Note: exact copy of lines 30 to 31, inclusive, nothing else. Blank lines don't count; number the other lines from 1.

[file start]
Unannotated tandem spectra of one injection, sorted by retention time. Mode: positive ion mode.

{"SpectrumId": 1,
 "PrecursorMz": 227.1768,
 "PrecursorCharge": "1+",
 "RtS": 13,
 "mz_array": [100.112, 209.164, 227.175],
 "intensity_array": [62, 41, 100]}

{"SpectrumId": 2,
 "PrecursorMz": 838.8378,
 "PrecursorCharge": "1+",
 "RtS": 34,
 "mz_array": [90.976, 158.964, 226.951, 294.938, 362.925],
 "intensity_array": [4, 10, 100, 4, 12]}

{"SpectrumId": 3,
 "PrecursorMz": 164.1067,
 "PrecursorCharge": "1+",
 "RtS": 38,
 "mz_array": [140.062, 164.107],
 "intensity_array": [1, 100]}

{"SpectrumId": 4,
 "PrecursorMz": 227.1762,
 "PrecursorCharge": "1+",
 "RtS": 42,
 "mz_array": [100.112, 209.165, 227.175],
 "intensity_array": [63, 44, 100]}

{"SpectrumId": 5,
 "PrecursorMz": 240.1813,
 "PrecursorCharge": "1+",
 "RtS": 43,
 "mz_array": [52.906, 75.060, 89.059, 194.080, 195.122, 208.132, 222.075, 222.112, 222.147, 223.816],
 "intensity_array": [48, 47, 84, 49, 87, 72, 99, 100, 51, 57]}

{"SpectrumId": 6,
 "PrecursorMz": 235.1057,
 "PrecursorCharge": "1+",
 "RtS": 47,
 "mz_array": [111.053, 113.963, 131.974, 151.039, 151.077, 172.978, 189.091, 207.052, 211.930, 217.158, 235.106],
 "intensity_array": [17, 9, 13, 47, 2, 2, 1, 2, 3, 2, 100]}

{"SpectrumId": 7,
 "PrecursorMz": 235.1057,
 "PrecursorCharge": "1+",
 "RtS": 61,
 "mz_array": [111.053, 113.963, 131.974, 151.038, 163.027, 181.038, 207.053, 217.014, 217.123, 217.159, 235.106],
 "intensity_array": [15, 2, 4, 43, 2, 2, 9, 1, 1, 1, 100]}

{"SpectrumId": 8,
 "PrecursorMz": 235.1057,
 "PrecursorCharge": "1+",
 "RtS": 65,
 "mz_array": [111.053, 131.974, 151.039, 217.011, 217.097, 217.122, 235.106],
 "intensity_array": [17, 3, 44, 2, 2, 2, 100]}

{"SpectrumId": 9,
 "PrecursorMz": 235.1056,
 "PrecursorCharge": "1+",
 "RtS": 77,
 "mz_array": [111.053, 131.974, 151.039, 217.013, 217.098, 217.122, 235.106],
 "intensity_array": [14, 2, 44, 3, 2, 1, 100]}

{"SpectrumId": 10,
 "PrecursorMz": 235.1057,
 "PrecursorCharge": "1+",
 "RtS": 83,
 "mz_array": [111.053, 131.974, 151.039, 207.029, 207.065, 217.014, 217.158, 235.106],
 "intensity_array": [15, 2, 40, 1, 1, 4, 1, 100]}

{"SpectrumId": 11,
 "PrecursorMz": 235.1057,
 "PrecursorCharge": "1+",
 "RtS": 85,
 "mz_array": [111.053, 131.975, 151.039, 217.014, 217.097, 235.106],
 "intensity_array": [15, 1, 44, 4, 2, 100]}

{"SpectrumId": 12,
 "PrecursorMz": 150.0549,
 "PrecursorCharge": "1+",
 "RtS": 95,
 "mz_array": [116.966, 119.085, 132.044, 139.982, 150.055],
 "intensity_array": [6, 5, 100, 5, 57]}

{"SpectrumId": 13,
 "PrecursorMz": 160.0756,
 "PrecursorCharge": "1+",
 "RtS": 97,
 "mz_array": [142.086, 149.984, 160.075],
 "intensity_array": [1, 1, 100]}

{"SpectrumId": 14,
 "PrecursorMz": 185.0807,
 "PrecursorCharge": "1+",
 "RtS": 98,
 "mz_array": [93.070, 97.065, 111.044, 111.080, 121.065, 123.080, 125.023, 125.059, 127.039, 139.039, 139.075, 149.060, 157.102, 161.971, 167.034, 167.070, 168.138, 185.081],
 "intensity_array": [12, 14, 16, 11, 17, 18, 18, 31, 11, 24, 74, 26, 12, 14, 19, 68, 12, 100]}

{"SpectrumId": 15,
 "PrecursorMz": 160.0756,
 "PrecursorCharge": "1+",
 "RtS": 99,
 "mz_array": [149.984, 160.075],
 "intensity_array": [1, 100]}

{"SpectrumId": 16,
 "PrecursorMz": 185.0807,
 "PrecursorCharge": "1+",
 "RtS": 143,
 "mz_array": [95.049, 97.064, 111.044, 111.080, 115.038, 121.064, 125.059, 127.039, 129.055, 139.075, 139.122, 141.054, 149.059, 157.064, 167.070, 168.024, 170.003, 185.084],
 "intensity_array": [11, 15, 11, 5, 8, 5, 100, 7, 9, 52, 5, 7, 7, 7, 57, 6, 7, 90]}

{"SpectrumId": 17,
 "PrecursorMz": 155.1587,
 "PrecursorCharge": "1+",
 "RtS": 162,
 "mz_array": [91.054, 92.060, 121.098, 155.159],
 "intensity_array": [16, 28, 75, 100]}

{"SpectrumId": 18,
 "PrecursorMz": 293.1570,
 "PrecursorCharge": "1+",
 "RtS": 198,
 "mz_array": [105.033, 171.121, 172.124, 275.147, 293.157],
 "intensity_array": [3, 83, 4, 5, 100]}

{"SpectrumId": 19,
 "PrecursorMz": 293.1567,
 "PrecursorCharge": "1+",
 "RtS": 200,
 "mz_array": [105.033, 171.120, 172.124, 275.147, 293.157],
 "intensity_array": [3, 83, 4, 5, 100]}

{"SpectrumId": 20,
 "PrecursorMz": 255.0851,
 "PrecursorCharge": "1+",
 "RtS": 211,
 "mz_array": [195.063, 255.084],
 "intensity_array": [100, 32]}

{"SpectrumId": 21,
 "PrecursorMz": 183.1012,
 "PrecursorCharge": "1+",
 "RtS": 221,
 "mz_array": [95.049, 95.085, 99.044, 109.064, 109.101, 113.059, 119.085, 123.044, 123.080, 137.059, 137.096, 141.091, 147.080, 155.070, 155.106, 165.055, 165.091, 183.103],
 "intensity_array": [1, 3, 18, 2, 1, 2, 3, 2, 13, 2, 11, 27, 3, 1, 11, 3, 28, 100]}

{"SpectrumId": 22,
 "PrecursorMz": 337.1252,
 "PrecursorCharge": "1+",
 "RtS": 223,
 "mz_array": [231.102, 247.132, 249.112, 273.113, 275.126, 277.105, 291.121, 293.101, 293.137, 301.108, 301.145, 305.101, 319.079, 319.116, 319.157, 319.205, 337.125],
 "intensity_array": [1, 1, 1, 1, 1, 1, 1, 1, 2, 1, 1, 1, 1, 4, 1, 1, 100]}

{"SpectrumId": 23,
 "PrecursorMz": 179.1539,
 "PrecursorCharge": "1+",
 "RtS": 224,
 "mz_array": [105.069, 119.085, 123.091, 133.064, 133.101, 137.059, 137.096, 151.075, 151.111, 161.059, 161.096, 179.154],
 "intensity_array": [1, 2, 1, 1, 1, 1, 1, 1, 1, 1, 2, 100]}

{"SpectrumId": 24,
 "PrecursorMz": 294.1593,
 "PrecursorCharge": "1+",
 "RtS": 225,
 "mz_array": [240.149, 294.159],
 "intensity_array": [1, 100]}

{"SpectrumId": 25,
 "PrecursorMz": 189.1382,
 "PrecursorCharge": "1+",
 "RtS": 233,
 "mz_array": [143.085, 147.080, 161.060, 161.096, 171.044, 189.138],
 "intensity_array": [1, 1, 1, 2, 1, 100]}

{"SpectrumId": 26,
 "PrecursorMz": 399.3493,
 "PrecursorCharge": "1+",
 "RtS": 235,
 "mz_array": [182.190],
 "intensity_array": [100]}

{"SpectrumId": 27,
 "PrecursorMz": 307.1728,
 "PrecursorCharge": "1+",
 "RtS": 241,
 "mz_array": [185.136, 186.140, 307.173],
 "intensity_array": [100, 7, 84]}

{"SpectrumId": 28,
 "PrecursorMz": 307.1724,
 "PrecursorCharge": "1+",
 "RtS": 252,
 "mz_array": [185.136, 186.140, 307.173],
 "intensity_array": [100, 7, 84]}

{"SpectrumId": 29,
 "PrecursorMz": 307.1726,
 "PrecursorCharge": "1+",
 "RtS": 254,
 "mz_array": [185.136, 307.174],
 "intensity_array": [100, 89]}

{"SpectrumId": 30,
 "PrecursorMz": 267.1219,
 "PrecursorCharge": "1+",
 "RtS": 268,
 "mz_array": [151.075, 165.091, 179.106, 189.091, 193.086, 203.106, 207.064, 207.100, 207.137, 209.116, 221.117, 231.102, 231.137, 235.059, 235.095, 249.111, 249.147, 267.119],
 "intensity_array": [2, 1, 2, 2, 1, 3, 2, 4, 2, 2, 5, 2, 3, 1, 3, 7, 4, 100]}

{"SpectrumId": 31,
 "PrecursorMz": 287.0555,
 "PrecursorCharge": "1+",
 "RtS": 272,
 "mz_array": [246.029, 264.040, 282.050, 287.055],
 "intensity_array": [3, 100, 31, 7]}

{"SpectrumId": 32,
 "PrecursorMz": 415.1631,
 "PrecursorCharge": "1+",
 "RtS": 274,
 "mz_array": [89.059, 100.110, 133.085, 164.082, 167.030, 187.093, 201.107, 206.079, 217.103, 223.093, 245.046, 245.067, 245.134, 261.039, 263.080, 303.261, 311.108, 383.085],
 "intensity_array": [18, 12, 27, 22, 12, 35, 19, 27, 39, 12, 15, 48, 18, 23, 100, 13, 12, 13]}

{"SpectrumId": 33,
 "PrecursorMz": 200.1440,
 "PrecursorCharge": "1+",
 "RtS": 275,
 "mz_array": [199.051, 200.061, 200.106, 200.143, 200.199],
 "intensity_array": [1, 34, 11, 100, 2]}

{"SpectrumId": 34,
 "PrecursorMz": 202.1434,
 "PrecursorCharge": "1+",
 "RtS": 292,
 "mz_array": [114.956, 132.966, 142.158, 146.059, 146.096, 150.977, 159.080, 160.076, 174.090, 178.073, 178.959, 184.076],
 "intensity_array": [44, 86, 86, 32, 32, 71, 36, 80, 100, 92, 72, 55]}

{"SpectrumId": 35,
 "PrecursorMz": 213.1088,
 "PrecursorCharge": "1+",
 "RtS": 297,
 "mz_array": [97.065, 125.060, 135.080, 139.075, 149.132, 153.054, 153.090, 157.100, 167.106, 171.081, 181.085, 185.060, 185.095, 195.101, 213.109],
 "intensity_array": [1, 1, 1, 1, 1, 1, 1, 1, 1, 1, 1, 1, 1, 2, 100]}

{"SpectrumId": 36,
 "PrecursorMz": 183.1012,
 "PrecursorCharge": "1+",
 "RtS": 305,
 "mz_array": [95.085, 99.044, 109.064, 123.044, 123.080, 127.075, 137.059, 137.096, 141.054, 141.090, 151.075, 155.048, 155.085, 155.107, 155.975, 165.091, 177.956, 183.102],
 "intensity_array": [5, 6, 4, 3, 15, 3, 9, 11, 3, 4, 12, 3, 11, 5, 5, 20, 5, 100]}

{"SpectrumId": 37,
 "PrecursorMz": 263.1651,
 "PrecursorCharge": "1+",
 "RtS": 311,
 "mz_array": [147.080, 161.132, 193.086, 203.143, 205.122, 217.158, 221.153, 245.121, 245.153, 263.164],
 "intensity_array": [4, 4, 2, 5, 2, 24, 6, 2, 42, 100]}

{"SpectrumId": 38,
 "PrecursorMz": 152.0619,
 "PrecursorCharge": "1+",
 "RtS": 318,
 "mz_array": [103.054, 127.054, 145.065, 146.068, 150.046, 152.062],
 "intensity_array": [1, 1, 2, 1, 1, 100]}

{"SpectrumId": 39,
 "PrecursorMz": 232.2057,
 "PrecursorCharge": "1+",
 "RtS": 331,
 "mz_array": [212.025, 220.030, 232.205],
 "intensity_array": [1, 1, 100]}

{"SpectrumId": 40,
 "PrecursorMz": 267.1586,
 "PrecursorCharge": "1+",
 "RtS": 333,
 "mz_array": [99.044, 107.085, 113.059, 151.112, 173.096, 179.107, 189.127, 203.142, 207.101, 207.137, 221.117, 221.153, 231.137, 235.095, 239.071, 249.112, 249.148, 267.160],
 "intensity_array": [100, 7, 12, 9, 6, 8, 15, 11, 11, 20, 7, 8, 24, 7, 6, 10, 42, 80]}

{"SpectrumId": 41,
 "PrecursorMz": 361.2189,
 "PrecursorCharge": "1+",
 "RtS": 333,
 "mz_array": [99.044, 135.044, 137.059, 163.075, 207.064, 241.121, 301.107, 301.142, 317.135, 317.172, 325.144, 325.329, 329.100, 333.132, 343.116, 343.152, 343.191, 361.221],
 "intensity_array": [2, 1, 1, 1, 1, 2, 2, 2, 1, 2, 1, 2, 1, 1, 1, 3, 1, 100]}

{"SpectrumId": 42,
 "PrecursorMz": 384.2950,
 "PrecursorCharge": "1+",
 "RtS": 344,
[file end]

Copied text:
 "mz_array": [52.906, 75.060, 89.059, 194.080, 195.122, 208.132, 222.075, 222.112, 222.147, 223.816],
 "intensity_array": [48, 47, 84, 49, 87, 72, 99, 100, 51, 57]}